Moonshine: A Global History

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You might think moonshine only comes from ramshackle stills hidden away in the Appalachian Mountains, but the fact of the matter is we’ve been improvising spirits all around the world for centuries. No matter where you go, there is a local bootleg liquor, whether it’s bathtub gin, peatreek, or hjemmebrent. In this book, Kevin R. Kosar tells the colorful and, at times, blinding history of moonshine, a history that’s always been about the people: from crusading lawmen and clever tinkerers to sly smugglers and ruthless gangsters, from pontificating poets and mountain men to beleaguered day-laborers and foolhardy frat boys.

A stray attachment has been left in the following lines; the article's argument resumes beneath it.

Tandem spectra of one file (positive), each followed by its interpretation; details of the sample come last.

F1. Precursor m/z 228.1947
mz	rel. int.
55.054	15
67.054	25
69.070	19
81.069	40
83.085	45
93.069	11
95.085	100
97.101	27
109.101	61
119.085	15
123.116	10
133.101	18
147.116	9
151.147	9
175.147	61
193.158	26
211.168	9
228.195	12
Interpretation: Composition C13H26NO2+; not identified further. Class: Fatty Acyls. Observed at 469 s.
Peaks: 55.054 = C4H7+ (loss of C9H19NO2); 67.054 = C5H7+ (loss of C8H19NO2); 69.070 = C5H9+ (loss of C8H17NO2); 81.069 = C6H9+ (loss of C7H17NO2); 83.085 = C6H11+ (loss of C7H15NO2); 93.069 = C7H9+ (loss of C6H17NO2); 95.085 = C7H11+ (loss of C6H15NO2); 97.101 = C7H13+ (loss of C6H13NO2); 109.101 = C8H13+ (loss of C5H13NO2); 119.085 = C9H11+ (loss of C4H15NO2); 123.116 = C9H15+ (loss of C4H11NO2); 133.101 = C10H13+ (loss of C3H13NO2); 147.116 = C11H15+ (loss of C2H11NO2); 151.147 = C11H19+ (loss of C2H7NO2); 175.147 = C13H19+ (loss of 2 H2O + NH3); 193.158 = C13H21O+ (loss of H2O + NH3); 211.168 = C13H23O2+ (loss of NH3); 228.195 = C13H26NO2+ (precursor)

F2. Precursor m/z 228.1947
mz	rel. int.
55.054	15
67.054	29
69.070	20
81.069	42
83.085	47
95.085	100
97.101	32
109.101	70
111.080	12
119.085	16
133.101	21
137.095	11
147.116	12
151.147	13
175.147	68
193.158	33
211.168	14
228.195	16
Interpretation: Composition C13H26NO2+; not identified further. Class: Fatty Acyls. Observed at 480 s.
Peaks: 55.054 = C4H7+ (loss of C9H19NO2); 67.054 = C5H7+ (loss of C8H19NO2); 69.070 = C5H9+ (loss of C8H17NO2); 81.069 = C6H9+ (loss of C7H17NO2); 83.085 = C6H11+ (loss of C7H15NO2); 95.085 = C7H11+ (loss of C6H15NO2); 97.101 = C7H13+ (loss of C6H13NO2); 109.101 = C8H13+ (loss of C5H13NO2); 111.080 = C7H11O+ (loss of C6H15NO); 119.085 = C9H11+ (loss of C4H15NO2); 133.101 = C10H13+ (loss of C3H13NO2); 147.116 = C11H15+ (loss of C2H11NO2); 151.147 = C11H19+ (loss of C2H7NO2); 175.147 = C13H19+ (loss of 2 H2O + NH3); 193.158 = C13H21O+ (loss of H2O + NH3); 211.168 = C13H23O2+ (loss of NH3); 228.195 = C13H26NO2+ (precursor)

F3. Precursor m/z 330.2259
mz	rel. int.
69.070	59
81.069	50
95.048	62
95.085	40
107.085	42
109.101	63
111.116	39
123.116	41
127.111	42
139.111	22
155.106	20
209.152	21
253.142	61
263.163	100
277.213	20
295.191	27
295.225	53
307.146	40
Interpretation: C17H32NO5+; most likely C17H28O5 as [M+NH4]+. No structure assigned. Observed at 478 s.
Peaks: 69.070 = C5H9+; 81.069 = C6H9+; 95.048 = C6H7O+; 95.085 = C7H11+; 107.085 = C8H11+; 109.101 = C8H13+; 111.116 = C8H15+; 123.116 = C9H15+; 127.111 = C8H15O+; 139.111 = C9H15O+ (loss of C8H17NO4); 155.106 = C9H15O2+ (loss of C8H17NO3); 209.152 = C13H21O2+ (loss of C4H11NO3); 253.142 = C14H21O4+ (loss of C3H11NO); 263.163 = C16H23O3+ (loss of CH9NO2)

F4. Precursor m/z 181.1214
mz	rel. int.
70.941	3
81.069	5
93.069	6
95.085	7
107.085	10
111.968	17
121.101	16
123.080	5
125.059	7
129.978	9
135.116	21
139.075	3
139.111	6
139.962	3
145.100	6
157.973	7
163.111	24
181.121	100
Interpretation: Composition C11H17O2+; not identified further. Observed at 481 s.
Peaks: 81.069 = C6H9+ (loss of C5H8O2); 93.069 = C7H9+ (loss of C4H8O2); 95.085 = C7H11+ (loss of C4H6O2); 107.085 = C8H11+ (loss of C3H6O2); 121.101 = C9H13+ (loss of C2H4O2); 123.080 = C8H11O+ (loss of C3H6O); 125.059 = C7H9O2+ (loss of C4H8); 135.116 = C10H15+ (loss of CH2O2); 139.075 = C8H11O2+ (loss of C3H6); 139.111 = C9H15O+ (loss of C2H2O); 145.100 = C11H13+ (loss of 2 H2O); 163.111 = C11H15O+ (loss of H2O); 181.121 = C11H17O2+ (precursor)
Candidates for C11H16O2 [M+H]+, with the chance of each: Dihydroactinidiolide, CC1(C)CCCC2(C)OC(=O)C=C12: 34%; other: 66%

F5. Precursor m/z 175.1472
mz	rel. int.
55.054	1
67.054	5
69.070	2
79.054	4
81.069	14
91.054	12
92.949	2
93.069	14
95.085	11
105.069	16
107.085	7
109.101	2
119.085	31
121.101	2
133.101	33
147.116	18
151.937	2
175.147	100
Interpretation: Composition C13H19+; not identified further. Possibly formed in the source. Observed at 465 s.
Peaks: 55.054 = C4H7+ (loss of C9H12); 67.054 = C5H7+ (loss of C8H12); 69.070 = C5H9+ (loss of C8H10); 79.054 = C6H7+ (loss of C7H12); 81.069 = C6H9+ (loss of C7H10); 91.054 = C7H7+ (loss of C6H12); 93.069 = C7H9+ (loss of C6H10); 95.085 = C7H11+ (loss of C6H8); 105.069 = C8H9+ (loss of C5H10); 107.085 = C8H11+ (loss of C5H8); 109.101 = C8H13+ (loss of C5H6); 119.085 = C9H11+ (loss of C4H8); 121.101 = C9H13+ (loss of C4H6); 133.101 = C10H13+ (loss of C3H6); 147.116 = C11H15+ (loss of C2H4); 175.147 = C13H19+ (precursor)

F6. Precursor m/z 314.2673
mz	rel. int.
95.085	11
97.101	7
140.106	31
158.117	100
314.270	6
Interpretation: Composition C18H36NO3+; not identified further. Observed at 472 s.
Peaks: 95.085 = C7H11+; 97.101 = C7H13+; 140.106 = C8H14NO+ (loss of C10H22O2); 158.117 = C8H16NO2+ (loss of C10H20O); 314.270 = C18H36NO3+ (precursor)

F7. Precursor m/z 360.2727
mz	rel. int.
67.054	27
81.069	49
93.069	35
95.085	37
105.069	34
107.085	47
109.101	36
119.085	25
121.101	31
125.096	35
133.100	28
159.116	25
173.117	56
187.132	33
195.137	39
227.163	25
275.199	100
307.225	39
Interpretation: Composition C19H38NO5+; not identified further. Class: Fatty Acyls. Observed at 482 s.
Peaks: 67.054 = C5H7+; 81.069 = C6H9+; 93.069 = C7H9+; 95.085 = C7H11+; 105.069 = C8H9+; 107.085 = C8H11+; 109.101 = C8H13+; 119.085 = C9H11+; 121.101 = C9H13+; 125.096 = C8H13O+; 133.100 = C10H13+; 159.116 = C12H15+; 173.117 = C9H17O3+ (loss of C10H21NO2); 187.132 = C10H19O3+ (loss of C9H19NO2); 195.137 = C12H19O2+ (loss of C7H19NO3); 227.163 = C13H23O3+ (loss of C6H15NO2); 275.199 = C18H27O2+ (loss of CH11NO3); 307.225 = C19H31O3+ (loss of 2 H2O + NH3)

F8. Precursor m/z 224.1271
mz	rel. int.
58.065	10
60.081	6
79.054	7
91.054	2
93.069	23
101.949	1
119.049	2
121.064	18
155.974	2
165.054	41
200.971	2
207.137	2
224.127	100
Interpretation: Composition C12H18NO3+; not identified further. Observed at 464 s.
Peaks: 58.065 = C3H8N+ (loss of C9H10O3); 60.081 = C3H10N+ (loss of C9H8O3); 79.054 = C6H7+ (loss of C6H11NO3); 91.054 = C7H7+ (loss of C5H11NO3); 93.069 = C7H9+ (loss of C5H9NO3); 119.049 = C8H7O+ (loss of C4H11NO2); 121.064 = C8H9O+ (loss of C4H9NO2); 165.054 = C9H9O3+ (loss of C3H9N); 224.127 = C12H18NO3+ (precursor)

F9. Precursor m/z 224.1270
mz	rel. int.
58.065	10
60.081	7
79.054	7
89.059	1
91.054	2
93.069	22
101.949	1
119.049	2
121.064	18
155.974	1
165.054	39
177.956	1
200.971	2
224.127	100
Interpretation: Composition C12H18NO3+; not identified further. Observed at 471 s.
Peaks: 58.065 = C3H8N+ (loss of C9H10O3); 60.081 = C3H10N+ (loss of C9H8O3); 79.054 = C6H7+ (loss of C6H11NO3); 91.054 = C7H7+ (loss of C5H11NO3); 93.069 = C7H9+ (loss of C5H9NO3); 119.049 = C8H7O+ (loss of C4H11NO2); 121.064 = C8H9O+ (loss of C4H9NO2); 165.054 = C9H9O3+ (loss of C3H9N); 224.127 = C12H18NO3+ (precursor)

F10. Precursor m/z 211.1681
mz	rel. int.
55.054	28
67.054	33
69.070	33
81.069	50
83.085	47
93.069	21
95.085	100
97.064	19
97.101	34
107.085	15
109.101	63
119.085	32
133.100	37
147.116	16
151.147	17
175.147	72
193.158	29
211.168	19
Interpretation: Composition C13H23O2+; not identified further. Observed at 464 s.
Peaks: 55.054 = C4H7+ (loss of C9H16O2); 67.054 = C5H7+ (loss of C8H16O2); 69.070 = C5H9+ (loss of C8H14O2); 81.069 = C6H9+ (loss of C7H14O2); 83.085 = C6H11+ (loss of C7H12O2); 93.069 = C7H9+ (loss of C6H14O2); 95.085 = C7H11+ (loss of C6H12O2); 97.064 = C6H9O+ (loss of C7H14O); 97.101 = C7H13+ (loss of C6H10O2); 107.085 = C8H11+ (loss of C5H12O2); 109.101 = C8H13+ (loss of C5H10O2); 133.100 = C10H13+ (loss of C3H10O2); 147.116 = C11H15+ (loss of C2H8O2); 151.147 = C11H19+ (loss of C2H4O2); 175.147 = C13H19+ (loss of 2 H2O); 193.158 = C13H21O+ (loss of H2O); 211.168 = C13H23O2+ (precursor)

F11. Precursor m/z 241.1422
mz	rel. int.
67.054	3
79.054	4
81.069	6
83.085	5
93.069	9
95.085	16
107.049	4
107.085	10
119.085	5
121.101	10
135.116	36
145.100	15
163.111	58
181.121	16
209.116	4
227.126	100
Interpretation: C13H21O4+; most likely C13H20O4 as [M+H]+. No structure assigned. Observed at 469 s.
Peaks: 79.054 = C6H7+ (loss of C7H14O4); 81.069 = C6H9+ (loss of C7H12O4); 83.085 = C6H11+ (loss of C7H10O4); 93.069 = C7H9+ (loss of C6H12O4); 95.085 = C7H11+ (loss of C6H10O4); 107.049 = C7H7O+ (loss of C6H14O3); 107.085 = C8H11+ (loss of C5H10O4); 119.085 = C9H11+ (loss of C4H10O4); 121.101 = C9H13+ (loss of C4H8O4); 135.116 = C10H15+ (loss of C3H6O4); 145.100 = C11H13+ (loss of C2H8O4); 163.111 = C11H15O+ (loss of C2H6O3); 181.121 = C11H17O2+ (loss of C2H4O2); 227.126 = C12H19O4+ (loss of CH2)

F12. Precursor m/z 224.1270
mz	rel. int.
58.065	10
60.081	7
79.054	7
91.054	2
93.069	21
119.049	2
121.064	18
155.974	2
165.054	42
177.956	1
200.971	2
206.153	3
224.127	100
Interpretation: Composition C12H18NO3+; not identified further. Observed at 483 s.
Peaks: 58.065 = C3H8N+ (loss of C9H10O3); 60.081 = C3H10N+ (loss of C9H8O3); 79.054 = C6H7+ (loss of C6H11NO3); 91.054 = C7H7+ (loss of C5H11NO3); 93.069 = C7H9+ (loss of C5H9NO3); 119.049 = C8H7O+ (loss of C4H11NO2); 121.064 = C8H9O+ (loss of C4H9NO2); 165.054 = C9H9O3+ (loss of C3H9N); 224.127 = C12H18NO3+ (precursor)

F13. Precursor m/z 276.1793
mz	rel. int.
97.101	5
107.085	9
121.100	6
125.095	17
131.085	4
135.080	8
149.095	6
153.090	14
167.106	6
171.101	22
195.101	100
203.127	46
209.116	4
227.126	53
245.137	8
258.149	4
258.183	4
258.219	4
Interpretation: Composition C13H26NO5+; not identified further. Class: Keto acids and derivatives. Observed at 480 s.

Kosar first surveys all the things we’ve made moonshine from, including grapes, grains, sugar, tree bark, horse milk, and much more. But despite the diversity of its possible ingredients, all moonshine has two characteristics: it is extremely alcoholic, and it is, in most places, illegal. Indeed, the history of DIY distilling is a history of criminality and the human ingenuity that has prevailed out of officials’ sights: from cleverly designed stills to the secret smuggling operations that got the goods to market. Kosar also highlights the dark side: completely unregulated, many moonshines are downright toxic and dangerous to drink. Spanning the centuries and the globe, this entertaining book will appeal to any food and drink lover who enjoys a little mischief.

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